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Tesco and Sainsbury’s accused of loyalty card ‘tricks’

Written by: Rebecca Goodman
Tesco and Sainsbury’s have been accused of making savings on loyalty offers seem better than they actually are by a leading consumer group.

It also found that some customers were being excluded from cheaper loyalty prices altogether and said the shops were using ‘potentially dodgy tactics’.

Which? looked at 141 prices across the Clubcard and Nectar loyalty schemes, which give customers who have signed up to either scheme cheaper prices, and tracked these prices for the past six months.

Many supermarkets have launched cheaper prices and loyalty discounts this year, in response to soaring food costs and high inflation. The Nectar Prices scheme launched in April and Tesco has been offering Clubcard holders cheaper prices since 2019.

When items are included in the loyalty scheme, their regular price is displayed so customers can see how much money they are saving when compared to the regular price. Yet these schemes have been criticised before, and in June, Tesco was reported to the regulator by Which? over unfair pricing in its loyalty scheme.

Regular prices change often and are more expensive

Of all the products analysed, the group found that 34% of Sainsbury’s products were the regular price (the price when not included in the loyalty scheme) less than half of the time over the last six months and at Tesco it was 24% of items.

The group said the regular prices shown to customers were only available for a short period of time, often changed just before a product was included in the loyalty scheme, and were regularly more expensive than other supermarkets.

One example was a 200g jar of Nescafe Gold Blend Instant Coffee for £6 for customers with a Nectar card, a saving of £2.10 on the usual price of £8.10. But Which? said the product price had increased from £6 to £8.10 just two days before it was included in the loyalty scheme.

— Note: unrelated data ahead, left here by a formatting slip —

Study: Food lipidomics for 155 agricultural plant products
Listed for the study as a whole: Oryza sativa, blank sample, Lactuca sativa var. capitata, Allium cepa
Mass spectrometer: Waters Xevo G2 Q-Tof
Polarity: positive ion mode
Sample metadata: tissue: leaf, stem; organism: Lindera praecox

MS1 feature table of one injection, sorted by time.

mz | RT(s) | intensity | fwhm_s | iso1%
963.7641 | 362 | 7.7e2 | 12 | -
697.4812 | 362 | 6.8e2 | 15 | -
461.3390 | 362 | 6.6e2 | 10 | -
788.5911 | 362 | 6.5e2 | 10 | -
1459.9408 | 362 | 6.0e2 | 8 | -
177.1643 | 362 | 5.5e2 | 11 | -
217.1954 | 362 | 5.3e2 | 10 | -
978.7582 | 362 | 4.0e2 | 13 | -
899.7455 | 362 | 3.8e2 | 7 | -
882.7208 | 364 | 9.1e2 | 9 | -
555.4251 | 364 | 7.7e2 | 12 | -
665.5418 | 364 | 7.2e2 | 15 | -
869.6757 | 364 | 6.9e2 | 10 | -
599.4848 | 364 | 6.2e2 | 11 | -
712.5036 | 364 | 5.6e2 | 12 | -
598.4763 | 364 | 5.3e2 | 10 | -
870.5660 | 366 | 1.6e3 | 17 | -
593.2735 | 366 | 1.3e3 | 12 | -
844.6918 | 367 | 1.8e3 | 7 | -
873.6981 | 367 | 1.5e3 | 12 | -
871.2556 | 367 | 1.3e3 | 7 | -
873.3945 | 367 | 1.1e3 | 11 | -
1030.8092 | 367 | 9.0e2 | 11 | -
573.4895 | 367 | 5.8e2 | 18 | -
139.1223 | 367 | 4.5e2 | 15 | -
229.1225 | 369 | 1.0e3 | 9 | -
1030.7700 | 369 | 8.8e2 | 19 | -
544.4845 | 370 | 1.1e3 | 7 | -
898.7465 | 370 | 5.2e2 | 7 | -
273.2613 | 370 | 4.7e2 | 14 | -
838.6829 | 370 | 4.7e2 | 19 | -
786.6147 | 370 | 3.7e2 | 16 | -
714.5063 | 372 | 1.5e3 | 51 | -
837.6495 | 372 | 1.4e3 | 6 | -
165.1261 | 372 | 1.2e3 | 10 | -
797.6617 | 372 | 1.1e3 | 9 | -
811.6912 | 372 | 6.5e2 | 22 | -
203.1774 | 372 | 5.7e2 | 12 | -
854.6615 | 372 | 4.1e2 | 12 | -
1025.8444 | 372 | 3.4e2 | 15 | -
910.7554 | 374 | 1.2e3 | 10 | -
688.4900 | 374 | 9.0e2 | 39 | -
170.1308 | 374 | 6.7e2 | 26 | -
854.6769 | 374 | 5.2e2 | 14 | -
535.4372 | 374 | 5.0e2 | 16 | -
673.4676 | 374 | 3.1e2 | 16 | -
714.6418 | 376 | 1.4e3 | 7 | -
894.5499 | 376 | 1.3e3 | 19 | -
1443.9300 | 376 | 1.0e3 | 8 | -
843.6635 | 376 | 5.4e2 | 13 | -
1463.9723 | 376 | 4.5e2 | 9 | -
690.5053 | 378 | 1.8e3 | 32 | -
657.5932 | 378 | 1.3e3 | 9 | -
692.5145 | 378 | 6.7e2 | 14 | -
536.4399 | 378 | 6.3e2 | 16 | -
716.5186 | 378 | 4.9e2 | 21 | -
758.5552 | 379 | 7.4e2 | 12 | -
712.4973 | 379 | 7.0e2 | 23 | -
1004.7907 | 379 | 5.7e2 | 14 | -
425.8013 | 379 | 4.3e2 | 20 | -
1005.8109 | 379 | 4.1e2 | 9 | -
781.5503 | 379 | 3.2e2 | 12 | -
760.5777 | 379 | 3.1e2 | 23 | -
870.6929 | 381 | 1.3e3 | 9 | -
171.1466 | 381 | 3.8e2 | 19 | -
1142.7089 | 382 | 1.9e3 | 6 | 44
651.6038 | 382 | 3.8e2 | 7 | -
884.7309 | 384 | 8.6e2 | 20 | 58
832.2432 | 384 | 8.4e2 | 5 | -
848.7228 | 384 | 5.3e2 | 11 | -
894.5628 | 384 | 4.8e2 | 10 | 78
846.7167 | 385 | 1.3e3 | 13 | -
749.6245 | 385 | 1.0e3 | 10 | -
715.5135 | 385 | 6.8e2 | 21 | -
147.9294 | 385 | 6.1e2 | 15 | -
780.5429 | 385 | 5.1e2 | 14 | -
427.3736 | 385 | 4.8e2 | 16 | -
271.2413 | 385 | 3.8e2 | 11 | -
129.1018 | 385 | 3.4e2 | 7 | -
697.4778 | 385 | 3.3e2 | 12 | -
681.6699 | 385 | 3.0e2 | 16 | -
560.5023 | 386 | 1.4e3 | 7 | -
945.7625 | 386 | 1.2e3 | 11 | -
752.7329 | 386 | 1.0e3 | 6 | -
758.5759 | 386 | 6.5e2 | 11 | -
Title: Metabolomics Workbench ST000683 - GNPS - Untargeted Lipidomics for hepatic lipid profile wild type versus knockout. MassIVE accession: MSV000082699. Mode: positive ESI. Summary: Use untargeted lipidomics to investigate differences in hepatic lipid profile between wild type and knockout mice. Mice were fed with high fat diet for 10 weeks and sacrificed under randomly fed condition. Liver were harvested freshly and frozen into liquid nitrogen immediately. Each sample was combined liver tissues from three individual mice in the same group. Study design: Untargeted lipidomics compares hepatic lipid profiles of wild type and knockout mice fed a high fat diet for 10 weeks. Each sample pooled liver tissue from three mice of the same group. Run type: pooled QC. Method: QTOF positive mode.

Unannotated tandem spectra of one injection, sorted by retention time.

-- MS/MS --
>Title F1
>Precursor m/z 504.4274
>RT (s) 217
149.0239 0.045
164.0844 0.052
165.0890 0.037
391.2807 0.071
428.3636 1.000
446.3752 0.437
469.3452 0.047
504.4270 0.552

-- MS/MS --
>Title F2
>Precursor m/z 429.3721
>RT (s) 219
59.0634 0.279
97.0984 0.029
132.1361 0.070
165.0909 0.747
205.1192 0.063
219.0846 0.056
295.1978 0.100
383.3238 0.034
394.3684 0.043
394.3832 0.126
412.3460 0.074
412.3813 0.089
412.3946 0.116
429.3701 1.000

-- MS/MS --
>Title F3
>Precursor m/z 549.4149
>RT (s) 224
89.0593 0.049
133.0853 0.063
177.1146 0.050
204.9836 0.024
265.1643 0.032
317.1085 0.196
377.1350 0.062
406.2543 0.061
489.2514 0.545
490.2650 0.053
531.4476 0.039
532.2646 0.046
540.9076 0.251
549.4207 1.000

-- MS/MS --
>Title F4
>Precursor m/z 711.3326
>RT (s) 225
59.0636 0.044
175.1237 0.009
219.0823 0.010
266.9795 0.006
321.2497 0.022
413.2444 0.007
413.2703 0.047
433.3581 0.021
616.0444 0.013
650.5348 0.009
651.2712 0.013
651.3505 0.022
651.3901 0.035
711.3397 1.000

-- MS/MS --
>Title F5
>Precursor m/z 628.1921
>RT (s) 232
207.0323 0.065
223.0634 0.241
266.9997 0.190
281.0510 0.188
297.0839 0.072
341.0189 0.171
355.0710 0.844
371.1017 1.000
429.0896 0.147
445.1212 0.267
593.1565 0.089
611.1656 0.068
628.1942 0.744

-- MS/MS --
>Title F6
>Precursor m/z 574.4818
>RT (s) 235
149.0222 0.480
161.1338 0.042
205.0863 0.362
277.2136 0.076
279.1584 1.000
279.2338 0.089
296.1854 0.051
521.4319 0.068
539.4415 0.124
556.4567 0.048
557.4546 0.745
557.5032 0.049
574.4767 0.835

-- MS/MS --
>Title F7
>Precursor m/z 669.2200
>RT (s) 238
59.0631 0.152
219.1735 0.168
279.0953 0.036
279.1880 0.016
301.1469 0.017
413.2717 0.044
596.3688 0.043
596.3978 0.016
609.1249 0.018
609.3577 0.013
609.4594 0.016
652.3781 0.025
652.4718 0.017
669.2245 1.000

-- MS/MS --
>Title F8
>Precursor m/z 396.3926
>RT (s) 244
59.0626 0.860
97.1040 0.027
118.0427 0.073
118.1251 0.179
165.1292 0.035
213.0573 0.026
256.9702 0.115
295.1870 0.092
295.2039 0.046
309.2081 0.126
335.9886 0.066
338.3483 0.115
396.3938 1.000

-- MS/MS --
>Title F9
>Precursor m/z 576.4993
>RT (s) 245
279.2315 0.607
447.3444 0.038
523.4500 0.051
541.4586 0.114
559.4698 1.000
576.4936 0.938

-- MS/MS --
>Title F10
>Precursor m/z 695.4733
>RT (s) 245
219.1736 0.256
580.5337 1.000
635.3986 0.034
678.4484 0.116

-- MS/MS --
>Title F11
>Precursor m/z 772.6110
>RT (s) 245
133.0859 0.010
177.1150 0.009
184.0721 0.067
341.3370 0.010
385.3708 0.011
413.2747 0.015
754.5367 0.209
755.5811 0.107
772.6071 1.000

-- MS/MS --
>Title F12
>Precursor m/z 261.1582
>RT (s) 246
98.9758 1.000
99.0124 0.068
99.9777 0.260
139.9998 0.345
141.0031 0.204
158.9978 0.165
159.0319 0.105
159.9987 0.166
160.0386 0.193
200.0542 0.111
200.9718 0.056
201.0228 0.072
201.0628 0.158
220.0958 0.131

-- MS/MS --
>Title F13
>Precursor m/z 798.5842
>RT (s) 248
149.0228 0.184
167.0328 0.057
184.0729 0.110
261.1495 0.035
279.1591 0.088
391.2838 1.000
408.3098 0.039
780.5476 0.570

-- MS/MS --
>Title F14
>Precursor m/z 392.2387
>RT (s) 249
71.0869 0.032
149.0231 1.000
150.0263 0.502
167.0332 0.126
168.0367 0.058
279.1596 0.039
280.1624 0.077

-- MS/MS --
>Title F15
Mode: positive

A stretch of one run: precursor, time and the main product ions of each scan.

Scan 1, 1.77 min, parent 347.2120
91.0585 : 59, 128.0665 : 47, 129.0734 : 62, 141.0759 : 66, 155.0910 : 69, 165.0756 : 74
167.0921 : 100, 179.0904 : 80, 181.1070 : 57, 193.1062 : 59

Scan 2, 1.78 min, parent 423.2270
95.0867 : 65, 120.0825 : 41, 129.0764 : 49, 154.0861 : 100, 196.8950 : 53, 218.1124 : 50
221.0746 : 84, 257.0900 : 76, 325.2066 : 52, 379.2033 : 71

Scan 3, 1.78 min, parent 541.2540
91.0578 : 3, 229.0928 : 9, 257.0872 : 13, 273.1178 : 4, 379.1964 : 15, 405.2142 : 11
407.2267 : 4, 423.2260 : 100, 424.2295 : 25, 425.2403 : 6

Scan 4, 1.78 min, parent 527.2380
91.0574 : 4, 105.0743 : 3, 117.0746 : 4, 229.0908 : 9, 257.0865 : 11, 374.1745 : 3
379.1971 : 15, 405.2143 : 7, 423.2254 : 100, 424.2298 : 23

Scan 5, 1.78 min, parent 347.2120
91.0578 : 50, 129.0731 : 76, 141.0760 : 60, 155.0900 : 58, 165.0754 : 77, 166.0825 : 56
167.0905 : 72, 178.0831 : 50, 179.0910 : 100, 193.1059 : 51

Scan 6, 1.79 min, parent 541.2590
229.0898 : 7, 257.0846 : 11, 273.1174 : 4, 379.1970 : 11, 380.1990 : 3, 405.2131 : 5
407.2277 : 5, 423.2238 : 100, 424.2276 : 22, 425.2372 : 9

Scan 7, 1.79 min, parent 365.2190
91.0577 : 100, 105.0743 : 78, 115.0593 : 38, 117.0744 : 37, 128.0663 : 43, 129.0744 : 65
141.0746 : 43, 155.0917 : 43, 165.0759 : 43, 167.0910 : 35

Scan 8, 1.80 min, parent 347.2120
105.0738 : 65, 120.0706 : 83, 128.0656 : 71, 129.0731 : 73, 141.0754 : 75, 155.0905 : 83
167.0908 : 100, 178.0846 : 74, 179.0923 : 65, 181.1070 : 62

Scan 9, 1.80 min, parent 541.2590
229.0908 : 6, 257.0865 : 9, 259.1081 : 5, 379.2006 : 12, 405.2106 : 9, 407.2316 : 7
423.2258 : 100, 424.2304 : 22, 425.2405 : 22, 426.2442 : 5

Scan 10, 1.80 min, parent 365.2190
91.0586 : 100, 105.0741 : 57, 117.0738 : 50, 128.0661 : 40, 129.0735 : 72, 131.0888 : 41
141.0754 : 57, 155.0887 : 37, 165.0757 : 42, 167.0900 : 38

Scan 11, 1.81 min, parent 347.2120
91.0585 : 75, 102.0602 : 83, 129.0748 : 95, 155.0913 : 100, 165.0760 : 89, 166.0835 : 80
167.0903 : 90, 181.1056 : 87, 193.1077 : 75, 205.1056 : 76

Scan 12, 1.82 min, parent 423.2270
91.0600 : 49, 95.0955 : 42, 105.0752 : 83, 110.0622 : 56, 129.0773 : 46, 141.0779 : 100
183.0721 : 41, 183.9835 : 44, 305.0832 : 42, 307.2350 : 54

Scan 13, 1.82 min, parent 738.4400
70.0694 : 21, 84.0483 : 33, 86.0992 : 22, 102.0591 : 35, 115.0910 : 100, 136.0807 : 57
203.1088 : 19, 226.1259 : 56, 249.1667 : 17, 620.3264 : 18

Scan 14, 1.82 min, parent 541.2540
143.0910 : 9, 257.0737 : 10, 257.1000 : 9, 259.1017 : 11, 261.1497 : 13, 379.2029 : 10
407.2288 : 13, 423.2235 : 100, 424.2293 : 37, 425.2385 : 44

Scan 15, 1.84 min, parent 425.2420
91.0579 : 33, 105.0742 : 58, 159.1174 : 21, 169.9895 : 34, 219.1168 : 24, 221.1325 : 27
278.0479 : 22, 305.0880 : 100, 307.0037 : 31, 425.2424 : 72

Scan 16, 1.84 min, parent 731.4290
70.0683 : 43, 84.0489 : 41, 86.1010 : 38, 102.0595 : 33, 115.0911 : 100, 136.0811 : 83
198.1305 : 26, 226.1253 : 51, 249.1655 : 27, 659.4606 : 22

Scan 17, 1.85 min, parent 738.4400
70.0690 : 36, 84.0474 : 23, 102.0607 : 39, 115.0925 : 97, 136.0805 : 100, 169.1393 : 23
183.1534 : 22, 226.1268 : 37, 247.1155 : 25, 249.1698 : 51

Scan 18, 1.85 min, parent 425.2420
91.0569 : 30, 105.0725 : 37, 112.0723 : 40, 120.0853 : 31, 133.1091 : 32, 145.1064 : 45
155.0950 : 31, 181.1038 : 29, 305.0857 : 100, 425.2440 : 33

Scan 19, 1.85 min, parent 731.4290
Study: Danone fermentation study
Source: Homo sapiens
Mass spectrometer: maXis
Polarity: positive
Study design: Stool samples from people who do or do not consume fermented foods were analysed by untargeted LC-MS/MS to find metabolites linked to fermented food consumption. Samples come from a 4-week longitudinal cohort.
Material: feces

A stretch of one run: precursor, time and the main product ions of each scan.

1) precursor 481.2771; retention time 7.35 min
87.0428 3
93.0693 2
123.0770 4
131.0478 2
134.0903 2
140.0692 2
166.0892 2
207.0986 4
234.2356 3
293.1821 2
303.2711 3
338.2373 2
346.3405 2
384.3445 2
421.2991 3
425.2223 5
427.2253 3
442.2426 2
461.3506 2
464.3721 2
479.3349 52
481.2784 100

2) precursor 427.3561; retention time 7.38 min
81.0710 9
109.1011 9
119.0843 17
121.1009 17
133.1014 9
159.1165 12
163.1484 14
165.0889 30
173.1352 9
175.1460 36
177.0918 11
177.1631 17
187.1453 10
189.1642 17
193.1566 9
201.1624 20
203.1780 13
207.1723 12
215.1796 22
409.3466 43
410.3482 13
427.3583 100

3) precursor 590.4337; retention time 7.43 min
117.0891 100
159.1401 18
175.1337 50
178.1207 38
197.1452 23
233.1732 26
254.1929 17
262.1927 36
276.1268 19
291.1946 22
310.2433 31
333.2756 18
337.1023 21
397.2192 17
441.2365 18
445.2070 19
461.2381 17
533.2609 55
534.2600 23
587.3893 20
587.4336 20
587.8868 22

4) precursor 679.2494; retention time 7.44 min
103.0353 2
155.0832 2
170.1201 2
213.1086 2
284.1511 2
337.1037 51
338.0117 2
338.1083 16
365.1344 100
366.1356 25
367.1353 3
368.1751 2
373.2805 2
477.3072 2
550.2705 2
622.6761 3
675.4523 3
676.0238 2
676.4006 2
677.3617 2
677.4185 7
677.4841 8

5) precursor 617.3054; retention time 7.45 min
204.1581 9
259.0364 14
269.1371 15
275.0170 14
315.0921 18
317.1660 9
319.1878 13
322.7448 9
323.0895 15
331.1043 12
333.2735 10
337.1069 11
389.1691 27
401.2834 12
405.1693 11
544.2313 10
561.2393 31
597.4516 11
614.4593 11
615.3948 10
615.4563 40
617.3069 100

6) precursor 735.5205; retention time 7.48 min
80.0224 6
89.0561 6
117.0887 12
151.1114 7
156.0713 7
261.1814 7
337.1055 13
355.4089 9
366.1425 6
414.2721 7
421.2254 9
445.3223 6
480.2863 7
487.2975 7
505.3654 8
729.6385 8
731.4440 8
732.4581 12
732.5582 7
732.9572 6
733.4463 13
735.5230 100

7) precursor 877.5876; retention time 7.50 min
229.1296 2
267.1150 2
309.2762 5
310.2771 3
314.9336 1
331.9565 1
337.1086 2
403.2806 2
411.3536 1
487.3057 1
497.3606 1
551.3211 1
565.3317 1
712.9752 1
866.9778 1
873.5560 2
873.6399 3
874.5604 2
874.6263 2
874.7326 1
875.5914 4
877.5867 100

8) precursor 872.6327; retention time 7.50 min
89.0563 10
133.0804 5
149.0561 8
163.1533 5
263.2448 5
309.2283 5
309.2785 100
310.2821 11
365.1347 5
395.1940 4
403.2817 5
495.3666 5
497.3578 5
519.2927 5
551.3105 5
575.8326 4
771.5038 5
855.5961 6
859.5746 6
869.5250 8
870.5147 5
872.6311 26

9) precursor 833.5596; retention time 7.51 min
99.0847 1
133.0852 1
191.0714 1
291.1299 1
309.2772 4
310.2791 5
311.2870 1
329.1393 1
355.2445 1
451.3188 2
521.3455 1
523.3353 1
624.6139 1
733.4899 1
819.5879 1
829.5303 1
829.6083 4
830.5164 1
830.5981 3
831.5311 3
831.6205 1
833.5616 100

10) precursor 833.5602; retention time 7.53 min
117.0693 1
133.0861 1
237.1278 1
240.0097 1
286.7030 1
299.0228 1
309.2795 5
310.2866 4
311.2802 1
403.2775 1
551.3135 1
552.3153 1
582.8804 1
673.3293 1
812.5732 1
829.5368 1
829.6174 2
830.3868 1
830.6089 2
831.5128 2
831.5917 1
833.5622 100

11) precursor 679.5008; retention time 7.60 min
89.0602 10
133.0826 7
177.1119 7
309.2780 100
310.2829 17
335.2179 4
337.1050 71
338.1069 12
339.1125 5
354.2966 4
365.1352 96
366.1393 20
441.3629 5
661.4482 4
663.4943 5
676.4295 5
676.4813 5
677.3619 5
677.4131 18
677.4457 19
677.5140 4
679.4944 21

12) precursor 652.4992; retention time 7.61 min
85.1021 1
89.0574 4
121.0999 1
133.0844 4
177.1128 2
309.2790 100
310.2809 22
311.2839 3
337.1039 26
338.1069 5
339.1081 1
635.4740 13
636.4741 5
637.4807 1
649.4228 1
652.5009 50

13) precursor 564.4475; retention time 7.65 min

The same product was also more expensive at Sainsbury’s. At Asda was £7, at Morrisons, Ocado and Waitrose it was £6, at Tesco it was £5.99 and at Lidl it was £5.49.

Another example from Tesco was a 605g jar of Heinz Salad Cream for £3.50 for Clubcard customers. The usual price for the product was £3.90 but 22 days before it was included in the loyalty scheme it was £2.99.

Age and address-based restrictions

Many customers were also not able to sign up to the Clubcard and Nectar schemes. The group said there are often age and address-based restrictions and digital requirements that exclude some people from joining.

The group has shared the findings of its latest investigation with the Competition and Markets Authority (CMA). It has asked it to look into whether supermarkets are inflating their regular prices, those not included in loyalty deals, to make customers who have signed up to loyalty schemes think they are getting a discount.

Current guidance from the CMA states that supermarkets need to be clear and cannot make unfair price comparisons. It also says that savings must be genuine when a product is shown as being cheaper than another price.

‘We make every effort to be transparent’

Sainsbury’s told Which? that due to inflation, many products had increased in price over the past six months and Sainsbury’s own inflation rate had been behind many of its competitors.

It added: “We make every effort to be transparent about how customer data is used at Nectar. Customers can find more information on this in the privacy policy on our website.”

Tesco told Which all its Clubcard Price promotions followed strict rules, including looking at how they compared against prices at other supermarkets, to ensure they represented genuine value and savings. It said these rules had been endorsed by Tesco’s Trading Standards Primary Authority.

Loyalty deals ‘not all they’re cracked up to be’

Sue Davies, Which? head of food policy, said: “It’s not surprising that shoppers are questioning whether supermarket loyalty card prices are really a good deal, as our investigation shows that up to a third of loyalty offers at Tesco and Sainsbury’s are not all they’re cracked up to be.

“As member-only pricing continues to grow, the sector, its pricing practices and who is eligible for membership needs to be properly scrutinised so that all shoppers – including society’s most vulnerable – can benefit and no one is misled into buying things they wouldn’t have usually bought or which isn’t quite the deal they believe it to be.

“Which? is calling on supermarkets to make sure that their loyalty card prices don’t mislead and for the regulator to look more closely at this growing trend towards dual pricing. There is also the important issue of whether it is right for certain groups to be excluded from member-only schemes.”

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